Class of 2019 donates larger-scale version of Norwich keepsake during Homecoming
How many doughnuts does it take to build a monument? About 50 dozen Krispy Kremes, it seems, imported from Montreal. Sales of the pastries, and well-placed hammer swings, let the Class of 2019 raise the cash to give “Norwich Forever” new form — a bronze of the university’s traditional keepsake.
Because Norwich graduates wear their tradition on their hands in their elaborate class jewelry, Patrice Melikian ’19 and his classmates commissioned a brass ring topped with a polished Warsaw red granite gem as their senior gift. Norwich President Richard W. Schneider unveiled the statue, designed by Barre artist Sean Williams and placed near Wise Campus Center’s Harmon Hall entrance, Sept. 20 during the bicentennial Homecoming Weekend.
Melikian and a committee including Kaylynn Butchko, T.J. Carley, Megan Heney, Audrey Meakin, Benjamin Pulminskas, Amber Reichart and Mike Smith, raised $6,131 for the project. The Class of 2019’s Guardian Class, the Class of 1969, chipped in $4,000.
“ The quote we have on there, ‘We preserve in bronze that which binds us,’ is not only a reminder that time can pass, but Norwich’s legacy will always stand.” Patrice Melikian, Norwich Class of 2019
“Since 1923, students who graduate wear their rings with pride, whether civilian or Corps,” the 22-year-old Melikian said at the unveiling. “Hopefully, all future students will come and … tap this monument as a significant connection to all past students and alumni who came before them.
“The quote we have on there, ‘We preserve in bronze that which binds us,’ is not only a reminder that time can pass, but Norwich’s legacy will always stand.”
John Hall ’69 wasn’t at Homecoming or the unveiling but heard good things about the new monument.
“In my opinion, the ring statue was a great concept,” Hall said by email. “And the sculptor did a wonderful job of creating a replica that will continue to remind students and alumni of one of the most recognized traditions of Norwich. Many of my classmates who attended our 50th reunion commented on how striking the statue was.”
(Slideshow photos by Stefan Hard.)
Chasing the bronze
Williams, who graduated from the Pennsylvania Academy of the Fine Arts and works at Barre Sculpture Studios, came to the project on the recommendation of Angelo Arnold, a professional artist and Norwich specialist Architecture and Art instructor. Williams said he and Arnold are both connected to the Vermont Studio Center.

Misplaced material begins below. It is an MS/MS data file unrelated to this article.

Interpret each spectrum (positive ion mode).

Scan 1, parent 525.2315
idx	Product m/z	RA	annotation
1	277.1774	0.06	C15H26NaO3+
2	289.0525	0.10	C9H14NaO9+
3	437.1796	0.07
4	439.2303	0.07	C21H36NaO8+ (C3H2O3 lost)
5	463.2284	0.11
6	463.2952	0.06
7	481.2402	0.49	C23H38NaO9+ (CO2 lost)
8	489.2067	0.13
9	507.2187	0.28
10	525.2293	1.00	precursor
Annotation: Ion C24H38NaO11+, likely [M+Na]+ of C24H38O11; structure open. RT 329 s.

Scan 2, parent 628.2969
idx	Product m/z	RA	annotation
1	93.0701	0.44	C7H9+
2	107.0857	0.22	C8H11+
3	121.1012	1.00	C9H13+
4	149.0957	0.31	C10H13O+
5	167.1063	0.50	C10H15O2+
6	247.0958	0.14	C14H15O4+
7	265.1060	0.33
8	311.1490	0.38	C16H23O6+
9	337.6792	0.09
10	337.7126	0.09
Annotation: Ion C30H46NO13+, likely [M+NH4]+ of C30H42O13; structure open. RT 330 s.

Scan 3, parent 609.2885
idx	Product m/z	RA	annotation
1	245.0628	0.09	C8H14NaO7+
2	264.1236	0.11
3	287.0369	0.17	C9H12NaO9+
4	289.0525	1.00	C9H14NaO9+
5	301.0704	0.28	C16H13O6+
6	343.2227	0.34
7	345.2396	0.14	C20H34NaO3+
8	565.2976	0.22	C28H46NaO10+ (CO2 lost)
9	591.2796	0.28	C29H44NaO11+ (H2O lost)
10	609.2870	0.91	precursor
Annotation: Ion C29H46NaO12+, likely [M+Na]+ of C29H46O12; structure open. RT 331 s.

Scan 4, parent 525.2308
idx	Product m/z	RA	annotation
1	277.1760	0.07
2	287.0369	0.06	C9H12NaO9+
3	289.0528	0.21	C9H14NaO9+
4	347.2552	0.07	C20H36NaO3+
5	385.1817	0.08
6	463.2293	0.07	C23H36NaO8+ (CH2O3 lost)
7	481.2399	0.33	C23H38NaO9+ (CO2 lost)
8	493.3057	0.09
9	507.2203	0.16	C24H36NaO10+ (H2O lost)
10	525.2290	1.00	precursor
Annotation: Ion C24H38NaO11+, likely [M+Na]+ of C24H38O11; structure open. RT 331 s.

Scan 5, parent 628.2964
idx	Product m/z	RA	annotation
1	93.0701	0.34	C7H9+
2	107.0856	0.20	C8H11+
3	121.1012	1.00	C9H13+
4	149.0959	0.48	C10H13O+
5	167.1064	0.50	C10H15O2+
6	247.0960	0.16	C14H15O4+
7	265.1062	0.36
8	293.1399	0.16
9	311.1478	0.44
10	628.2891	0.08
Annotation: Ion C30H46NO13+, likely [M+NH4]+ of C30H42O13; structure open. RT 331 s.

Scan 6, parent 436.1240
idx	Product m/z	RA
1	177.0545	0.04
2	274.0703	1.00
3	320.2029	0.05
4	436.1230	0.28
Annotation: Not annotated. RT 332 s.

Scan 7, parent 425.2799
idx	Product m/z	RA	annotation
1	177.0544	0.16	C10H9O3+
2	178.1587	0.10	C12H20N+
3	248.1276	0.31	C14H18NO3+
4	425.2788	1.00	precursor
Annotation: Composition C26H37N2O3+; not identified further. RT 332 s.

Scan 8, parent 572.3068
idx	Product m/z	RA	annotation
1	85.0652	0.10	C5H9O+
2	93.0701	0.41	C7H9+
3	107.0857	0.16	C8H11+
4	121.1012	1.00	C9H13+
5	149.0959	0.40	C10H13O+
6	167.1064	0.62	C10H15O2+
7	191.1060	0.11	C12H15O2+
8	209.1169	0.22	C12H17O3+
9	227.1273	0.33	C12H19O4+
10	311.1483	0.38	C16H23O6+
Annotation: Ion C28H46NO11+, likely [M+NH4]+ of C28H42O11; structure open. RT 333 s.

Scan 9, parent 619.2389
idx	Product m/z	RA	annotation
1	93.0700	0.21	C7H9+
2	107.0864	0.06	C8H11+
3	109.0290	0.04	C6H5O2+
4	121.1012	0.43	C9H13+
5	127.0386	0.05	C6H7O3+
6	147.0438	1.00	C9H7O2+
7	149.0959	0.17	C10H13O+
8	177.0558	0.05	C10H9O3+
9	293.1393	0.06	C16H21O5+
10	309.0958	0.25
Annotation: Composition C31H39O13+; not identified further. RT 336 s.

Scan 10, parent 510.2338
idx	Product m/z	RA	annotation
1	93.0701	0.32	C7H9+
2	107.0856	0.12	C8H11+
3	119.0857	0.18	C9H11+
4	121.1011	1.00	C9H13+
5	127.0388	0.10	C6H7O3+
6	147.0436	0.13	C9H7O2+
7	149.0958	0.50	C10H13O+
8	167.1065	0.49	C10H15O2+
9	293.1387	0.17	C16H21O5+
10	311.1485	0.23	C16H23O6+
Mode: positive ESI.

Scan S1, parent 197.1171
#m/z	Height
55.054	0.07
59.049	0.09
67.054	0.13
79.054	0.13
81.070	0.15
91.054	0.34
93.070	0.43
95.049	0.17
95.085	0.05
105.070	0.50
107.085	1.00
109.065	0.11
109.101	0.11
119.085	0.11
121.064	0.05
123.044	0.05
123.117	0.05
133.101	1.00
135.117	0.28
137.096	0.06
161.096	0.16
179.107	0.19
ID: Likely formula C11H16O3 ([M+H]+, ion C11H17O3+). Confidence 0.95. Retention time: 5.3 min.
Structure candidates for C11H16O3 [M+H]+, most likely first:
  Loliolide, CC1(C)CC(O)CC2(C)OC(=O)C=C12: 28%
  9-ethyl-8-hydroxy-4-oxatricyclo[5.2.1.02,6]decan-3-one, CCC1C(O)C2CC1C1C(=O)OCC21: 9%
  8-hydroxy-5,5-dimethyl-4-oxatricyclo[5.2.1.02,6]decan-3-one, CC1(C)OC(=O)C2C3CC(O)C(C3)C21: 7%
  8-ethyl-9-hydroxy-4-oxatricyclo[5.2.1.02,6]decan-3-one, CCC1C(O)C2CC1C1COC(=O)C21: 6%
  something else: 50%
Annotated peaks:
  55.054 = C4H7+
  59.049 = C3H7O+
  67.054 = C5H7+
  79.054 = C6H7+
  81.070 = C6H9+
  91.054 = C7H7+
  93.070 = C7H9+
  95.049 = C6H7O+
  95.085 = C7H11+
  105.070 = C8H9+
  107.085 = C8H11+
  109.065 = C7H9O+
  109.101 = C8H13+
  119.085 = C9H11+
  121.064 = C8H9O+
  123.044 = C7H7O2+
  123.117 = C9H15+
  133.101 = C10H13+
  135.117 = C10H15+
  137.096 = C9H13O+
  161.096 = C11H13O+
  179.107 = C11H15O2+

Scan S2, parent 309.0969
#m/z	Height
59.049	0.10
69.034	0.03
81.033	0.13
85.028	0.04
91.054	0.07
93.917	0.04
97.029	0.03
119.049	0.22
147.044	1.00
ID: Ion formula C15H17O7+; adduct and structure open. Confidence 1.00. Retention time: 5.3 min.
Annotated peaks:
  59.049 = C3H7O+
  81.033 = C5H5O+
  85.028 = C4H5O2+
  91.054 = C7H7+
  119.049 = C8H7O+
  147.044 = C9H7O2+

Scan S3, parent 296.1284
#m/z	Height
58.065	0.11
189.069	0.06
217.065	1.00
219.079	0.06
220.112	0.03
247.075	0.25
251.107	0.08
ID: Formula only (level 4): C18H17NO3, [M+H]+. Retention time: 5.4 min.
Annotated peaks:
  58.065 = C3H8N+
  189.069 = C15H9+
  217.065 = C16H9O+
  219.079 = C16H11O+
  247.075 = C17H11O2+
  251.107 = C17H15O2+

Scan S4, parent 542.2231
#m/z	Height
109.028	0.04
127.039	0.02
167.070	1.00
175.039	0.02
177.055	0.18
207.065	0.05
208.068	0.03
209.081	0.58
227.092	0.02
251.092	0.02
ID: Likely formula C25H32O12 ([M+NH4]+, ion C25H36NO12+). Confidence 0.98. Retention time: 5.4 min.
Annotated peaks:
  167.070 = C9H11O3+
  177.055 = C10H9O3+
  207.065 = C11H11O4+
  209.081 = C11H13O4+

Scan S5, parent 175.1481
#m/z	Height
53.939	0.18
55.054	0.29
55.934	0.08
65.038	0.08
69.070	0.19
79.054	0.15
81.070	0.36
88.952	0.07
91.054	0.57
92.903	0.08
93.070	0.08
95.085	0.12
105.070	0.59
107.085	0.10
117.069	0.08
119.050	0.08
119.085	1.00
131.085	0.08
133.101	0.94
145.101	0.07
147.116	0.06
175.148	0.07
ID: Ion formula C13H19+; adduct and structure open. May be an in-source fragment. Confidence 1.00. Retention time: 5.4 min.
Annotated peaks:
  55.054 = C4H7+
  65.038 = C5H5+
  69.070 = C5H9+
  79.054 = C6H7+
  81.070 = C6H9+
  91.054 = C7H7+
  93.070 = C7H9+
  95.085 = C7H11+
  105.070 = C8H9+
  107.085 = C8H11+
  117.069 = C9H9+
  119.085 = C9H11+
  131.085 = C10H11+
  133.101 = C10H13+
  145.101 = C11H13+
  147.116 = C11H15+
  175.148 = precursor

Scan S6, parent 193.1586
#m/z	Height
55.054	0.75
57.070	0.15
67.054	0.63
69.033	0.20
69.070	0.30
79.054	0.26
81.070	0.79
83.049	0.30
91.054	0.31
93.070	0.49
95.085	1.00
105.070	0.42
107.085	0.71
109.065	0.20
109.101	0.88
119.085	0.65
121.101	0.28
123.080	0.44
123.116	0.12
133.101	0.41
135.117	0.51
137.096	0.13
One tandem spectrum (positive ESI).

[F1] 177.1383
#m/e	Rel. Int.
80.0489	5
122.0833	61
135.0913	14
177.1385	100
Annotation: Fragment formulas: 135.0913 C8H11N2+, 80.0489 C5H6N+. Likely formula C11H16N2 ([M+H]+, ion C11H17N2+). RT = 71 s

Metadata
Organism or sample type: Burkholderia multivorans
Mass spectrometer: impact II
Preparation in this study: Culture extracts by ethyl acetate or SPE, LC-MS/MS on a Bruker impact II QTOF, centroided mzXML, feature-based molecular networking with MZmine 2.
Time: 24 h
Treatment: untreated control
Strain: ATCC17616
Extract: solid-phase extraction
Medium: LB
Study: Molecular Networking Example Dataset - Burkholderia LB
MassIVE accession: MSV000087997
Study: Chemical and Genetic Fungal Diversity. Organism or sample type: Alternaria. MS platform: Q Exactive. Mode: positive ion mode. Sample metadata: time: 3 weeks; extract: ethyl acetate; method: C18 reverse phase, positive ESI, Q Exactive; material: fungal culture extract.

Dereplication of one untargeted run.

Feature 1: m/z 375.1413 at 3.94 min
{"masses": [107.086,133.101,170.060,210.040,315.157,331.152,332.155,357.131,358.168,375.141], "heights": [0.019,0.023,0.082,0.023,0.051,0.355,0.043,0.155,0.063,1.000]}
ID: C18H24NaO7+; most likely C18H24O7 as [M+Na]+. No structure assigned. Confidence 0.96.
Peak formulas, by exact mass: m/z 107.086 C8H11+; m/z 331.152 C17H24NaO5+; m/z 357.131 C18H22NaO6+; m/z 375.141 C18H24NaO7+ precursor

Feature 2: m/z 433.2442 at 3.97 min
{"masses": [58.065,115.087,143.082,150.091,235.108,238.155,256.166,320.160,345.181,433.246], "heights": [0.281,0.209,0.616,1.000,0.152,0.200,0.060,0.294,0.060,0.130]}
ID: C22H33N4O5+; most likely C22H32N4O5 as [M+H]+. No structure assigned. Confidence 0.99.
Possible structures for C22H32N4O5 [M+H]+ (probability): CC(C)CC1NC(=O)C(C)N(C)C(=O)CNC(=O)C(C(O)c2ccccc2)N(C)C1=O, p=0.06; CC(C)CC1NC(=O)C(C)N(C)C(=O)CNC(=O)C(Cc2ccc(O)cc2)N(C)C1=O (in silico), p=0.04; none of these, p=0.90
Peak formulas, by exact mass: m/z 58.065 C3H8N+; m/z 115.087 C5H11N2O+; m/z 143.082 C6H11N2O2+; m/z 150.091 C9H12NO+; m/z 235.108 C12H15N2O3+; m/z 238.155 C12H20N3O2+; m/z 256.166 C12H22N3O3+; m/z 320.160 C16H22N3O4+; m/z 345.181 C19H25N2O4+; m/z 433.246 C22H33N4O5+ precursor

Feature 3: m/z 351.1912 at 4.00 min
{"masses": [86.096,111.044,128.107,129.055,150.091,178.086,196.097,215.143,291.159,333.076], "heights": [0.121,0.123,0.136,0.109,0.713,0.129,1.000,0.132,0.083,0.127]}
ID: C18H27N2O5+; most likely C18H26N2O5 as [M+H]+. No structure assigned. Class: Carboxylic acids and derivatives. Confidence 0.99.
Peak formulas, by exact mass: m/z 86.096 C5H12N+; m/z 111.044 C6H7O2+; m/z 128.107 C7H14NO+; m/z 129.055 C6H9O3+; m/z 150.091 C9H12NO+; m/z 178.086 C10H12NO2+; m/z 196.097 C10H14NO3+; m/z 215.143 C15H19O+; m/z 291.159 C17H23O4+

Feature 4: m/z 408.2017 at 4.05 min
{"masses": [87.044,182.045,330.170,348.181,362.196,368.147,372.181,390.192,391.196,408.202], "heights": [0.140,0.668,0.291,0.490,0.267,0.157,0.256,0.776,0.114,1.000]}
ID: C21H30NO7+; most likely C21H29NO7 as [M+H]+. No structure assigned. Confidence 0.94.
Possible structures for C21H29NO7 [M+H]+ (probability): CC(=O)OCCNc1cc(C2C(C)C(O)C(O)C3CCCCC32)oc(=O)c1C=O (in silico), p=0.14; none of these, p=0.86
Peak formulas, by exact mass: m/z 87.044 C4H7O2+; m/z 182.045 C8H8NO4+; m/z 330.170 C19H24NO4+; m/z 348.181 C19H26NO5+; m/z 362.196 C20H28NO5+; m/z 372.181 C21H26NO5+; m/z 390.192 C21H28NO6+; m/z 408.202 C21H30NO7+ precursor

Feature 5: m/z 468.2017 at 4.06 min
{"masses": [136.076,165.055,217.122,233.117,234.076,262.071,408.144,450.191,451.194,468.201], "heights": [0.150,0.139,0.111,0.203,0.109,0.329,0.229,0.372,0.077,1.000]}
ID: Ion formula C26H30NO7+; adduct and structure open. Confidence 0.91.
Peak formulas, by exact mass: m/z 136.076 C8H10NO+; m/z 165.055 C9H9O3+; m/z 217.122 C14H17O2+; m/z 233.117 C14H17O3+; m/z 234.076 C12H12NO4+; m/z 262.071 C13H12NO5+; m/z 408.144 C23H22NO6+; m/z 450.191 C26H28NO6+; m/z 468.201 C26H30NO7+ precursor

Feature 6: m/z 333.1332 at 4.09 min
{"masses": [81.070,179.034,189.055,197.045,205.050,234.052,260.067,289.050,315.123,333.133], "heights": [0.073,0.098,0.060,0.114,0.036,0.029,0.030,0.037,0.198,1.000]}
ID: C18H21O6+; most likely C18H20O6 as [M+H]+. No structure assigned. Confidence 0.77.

The finished ring weighs about 40 pounds and has a cylinder measuring about 1 foot in diameter and 14 inches top to bottom. At their widest point, the ring’s edges measure about 10 inches to accommodate sculpted eagles. The Deer Isle granite pedestal supporting the ring stands 4 feet high by 2 two feet wide and 2 feet deep and weighs about 2,700 pounds.
Williams, a Montpelier resident, began his design with 3D drawings. Although the pictures were meant to guide an engraving, Williams, seeking a lifelike feel, made a relief sculpture. He started with a clay model, refined it for about three months, then cast it in bronze. To represent a unified campus, one side of the bronze represents the Corps’ ring design, the other the civilians’ ring design.
He spent a month “chasing the bronze,” using sandpaper, carbide burrs or rotary tools to smooth imperfections, and a week adding a patina for the finished look. Williams said he usually works on much larger projects in stone (usually 6 to 10 feet tall), so the ring let him work smaller-scale in a different medium.
“I didn’t fully understand the background and the concept of this project,” Williams said at the unveiling, “and to see that what I’ve done fits into something greater is really fulfilling.”
Melikian, who majored in biochemistry at Norwich and lives in Massachusetts, called the unveiling thrilling. The thing he’d planned and arranged for a year and a half, was real at last.
Melikian sought fundraisers as creative as the project. The committee bought a nearly junked car from a Northfield repair shop and let students pay $5 to swing a sledgehammer like Thor (and smash like Hulk). That raised a few thousand bucks, Carley said.
Then, Melikian and a committee member, after a road trip and a mirthful customs moment, brought the doughnuts.
“The (customs officials) said, ‘What are you doing?’ and I said, ‘Transporting doughnuts … for a fundraiser,’” Melikian said. “They asked me how many I had, and I said, ‘About 600.’ I asked, ‘Do you want one?’ They said, ‘No, no, no, that’s OK.’ They just laughed and told me to go.”
Patrice’s father, Vahik Melikian, attended the monument’s unveiling and said he was satisfied beyond words.
“He did a fantastic job, he did it all on his own,” the elder Melikian said of his son. “He reached out for advice, all we did was give him direction and he just took it all the way home.”
Within moments of the unveiling, the new statue was an instant lucky charm. Schneider tapped the ring he’d received from the civilian Class of 2020, against the statue. Metal met metal and the ring statue rang. (Schneider said the 2020 Corps students honored him by putting the two stars from his Vermont State Militia uniform on their rings). Several other students and alums followed Schneider’s ring tap in succession, creating a brief glissando.
The statue’s good luck may have drifted toward Sabine Field the next day when Schneider watched the Norwich-U.S. Coast Guard Academy football game.
The Cadets won on a closing-second field goal.
- Author to share memories of writing and meals with mentors
- A governor's salute for Homecoming
- Engineering a life improvement for an injured veteran